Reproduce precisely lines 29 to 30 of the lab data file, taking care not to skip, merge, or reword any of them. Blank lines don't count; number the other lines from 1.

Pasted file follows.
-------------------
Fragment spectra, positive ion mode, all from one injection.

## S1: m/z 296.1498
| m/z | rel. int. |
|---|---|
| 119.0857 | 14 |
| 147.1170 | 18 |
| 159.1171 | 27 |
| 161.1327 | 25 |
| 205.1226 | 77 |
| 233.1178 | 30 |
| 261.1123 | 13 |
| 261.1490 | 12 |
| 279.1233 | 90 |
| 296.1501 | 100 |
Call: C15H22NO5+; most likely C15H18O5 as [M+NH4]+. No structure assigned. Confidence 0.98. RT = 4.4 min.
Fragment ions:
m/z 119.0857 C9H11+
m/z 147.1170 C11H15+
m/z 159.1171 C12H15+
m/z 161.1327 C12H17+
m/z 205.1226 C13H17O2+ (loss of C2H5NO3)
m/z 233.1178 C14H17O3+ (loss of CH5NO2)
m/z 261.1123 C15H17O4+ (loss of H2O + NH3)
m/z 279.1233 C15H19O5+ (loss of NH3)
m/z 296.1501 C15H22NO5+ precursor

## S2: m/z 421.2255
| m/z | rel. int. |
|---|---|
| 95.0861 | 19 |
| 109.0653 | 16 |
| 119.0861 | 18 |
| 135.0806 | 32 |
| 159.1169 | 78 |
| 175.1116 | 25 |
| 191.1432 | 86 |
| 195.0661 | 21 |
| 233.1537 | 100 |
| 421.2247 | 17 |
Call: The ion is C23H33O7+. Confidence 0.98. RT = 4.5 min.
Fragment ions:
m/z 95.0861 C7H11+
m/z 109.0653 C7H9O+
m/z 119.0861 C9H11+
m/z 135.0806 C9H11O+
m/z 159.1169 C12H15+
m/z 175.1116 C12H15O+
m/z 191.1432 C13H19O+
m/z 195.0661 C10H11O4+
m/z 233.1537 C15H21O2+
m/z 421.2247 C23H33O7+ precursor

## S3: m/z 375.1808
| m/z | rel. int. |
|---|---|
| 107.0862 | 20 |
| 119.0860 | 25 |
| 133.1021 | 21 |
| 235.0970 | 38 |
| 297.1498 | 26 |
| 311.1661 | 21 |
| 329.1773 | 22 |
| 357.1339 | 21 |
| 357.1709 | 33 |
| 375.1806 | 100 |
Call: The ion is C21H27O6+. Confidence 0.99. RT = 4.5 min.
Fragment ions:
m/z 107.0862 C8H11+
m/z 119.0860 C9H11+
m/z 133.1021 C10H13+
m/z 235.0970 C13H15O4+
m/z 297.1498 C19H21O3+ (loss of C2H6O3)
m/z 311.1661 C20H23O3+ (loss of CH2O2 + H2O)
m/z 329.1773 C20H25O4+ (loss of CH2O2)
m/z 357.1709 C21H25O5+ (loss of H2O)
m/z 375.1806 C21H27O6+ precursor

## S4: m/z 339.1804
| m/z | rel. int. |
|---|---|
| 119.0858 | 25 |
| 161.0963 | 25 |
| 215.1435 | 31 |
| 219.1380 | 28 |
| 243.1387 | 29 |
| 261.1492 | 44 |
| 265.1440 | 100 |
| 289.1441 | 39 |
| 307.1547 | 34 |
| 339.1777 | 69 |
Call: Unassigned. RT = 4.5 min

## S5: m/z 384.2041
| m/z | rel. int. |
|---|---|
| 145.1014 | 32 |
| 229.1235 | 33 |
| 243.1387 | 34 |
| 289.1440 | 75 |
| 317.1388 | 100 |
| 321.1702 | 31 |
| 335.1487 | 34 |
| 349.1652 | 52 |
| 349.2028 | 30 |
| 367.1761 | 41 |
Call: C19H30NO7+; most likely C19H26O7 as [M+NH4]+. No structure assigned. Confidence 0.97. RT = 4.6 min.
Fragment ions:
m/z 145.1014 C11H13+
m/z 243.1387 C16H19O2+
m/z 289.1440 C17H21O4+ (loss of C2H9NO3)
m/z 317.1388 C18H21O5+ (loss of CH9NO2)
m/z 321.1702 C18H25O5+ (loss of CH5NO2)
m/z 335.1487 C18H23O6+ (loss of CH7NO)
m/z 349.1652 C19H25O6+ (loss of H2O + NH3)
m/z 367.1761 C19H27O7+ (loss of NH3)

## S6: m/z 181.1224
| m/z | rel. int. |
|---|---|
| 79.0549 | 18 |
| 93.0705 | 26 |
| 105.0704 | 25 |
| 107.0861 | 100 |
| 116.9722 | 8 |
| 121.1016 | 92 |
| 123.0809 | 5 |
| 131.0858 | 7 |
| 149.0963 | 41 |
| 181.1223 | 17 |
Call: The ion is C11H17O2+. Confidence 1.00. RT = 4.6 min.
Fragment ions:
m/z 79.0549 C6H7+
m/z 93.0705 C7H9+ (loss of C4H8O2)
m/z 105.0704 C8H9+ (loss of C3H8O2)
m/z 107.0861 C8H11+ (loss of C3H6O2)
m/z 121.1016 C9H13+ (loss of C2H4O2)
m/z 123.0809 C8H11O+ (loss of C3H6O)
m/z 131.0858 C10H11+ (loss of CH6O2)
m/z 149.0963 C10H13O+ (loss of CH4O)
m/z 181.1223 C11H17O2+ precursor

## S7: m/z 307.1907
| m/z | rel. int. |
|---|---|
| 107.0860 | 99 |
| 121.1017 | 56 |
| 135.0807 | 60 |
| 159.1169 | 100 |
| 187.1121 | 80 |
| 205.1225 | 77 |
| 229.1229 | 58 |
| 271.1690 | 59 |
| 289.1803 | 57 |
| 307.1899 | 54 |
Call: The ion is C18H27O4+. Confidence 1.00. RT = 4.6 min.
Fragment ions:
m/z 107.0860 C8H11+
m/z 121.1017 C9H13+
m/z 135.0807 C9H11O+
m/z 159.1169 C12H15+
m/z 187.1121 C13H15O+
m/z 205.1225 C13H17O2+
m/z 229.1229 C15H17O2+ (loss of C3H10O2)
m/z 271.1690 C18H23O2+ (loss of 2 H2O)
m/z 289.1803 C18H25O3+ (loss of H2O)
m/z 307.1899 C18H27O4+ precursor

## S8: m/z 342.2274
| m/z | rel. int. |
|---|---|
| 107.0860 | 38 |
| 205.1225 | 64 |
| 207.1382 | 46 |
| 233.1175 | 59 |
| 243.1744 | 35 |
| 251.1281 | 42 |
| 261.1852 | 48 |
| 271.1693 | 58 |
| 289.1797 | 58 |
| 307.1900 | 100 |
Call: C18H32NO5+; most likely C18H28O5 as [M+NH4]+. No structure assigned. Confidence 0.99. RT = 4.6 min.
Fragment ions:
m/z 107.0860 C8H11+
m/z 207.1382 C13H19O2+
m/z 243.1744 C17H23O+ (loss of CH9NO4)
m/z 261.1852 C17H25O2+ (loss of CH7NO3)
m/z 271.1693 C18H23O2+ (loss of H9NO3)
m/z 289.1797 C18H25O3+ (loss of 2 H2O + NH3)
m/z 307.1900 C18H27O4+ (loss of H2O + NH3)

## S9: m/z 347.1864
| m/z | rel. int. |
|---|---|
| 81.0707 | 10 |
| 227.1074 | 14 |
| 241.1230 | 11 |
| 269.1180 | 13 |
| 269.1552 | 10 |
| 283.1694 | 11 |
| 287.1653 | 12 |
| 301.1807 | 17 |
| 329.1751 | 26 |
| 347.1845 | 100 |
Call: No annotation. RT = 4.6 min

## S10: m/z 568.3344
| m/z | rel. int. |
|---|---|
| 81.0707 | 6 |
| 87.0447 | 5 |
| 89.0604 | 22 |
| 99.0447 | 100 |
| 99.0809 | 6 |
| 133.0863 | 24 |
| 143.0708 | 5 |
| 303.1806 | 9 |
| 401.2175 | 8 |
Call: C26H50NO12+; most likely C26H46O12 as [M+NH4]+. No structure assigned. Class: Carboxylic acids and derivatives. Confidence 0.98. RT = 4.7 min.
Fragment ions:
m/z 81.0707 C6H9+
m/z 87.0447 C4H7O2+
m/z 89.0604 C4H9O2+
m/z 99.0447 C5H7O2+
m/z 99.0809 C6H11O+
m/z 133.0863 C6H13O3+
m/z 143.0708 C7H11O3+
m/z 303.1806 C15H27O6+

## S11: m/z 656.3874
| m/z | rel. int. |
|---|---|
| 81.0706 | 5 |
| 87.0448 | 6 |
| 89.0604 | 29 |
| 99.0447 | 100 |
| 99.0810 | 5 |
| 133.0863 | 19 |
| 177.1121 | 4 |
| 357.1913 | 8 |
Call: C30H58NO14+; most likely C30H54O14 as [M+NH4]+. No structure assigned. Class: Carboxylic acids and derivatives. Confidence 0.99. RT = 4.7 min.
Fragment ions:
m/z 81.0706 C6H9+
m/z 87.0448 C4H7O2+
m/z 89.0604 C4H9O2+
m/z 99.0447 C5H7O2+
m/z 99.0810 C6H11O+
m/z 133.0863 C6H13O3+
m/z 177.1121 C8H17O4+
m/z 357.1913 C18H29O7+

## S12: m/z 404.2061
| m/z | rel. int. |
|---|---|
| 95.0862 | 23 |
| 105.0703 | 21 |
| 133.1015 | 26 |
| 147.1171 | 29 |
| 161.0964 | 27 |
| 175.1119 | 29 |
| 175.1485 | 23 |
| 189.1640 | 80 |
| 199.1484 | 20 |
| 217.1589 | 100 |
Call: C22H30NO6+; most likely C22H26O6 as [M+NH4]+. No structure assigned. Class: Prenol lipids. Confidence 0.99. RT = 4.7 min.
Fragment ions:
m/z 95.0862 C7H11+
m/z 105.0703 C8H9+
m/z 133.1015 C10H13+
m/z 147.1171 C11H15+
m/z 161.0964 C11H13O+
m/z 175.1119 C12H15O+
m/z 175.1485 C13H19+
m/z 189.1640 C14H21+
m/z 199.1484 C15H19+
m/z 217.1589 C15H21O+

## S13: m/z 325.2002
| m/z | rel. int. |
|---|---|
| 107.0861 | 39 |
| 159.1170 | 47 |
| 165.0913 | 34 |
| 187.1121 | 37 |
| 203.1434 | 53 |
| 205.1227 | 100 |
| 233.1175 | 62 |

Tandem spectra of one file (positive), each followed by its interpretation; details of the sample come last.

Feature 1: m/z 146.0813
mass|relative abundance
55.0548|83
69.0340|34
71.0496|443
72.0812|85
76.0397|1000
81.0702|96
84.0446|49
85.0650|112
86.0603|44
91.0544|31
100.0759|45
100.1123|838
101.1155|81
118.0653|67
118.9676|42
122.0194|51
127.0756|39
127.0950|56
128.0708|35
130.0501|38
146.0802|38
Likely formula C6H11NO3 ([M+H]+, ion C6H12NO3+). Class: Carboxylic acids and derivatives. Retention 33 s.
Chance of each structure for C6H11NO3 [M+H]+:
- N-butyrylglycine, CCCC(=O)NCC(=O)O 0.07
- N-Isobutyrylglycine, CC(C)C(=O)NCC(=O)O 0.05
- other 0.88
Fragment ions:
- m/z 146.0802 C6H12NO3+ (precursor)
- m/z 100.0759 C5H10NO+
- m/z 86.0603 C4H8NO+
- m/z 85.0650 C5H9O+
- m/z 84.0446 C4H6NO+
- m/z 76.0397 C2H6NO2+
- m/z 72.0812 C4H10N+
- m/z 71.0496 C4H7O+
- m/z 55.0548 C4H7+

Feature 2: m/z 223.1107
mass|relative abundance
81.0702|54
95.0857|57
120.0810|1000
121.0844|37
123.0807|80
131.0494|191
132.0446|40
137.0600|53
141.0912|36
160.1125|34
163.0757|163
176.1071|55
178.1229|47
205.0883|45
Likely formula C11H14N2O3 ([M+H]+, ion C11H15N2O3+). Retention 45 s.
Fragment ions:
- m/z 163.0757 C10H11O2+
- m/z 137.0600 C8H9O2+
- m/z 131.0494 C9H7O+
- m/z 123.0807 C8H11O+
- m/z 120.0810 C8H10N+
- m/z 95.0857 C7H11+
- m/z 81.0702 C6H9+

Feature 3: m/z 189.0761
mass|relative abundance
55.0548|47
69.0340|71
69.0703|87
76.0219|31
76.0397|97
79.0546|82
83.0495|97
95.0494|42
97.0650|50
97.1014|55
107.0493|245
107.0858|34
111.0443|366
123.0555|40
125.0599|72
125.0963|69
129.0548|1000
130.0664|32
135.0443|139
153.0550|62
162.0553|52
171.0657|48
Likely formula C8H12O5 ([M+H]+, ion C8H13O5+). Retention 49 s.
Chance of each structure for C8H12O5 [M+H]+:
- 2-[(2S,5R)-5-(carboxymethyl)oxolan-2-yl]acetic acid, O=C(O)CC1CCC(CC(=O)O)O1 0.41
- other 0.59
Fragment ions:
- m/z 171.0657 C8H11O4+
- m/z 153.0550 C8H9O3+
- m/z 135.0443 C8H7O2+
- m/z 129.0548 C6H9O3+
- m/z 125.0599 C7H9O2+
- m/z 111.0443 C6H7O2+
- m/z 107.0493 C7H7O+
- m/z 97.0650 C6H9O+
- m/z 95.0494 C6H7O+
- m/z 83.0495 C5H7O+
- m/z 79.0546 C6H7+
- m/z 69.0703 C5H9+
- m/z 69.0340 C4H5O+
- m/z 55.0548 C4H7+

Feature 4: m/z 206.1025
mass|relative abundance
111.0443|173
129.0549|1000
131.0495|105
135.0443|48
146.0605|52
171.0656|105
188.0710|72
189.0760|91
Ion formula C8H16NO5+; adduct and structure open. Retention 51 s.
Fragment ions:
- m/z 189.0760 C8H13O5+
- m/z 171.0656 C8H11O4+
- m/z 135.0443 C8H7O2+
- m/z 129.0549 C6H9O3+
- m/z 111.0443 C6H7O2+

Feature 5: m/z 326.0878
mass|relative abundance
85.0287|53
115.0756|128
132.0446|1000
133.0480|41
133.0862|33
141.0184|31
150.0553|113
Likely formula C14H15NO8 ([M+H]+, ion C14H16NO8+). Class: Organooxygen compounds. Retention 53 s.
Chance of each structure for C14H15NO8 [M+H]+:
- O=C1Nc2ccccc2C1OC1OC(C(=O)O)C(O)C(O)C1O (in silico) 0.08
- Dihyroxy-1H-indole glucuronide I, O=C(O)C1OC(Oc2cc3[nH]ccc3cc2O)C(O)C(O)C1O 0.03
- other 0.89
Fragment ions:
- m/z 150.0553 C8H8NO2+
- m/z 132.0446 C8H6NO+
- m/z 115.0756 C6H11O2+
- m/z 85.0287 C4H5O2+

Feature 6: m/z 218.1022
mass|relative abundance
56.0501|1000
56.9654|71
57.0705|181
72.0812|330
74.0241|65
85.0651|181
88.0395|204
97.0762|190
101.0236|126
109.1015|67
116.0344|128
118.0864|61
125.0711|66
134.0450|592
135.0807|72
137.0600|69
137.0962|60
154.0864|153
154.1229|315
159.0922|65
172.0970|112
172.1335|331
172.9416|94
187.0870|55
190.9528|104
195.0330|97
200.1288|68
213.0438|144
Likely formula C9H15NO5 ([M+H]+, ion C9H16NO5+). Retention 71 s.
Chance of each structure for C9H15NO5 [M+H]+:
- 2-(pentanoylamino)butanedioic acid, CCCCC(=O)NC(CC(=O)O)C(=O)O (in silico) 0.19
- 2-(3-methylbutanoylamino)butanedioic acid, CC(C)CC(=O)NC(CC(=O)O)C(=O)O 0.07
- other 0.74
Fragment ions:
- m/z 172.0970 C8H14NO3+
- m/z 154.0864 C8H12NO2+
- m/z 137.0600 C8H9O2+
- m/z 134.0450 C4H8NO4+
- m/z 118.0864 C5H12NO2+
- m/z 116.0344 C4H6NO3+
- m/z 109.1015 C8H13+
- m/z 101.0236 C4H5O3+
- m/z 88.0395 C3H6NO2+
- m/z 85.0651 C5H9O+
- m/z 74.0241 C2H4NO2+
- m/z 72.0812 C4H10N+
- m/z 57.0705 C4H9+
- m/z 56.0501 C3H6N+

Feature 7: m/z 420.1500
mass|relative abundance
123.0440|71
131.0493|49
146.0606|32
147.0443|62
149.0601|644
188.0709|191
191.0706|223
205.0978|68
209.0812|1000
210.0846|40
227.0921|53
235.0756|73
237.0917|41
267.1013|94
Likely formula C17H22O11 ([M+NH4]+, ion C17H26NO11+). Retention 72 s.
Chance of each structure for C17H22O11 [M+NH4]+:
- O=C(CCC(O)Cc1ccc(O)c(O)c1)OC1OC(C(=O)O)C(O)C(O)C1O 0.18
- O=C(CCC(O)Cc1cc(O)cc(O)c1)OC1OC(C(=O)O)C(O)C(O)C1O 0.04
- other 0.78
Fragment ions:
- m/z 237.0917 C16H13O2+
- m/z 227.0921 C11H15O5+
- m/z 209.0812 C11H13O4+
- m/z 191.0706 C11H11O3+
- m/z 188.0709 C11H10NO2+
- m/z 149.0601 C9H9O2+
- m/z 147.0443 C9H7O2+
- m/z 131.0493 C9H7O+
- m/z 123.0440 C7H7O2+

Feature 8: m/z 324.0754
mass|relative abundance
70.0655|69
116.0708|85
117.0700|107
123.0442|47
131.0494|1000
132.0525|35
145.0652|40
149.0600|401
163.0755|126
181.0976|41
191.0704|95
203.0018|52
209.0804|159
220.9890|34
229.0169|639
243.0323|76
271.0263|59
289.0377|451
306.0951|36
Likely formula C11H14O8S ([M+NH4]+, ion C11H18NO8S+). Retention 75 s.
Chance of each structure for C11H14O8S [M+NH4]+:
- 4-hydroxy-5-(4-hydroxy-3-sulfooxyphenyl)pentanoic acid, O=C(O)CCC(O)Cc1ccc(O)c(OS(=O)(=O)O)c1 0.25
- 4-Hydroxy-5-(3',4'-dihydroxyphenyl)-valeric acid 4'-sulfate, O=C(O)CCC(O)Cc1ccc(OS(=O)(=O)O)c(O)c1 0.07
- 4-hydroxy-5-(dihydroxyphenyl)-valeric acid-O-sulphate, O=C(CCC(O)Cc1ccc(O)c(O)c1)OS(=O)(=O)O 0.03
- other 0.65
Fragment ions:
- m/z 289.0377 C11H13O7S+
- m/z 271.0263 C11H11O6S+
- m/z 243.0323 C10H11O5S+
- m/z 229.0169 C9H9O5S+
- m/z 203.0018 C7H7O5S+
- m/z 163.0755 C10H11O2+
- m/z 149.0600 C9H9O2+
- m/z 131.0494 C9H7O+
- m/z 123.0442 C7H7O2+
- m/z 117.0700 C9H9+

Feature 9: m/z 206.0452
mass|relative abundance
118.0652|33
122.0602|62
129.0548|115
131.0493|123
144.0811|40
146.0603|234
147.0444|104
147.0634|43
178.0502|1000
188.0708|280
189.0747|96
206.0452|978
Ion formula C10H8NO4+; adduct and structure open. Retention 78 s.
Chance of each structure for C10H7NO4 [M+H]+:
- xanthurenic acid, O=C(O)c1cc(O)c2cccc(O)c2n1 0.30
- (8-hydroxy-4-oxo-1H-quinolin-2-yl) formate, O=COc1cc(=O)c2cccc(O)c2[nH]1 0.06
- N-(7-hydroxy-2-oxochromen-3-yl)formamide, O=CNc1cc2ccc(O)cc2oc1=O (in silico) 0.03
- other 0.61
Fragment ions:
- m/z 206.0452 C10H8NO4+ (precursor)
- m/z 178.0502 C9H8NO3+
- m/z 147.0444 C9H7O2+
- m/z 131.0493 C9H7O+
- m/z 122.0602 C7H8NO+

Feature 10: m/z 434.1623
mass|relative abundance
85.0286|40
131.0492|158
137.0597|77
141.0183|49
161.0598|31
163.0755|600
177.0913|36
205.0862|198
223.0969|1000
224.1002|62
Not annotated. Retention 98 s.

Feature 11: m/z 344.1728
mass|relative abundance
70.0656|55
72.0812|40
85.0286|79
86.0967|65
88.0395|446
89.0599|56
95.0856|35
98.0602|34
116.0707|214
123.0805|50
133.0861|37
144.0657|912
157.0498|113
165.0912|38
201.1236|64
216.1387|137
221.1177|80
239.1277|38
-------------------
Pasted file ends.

| 95.0861 | 19 |
| 109.0653 | 16 |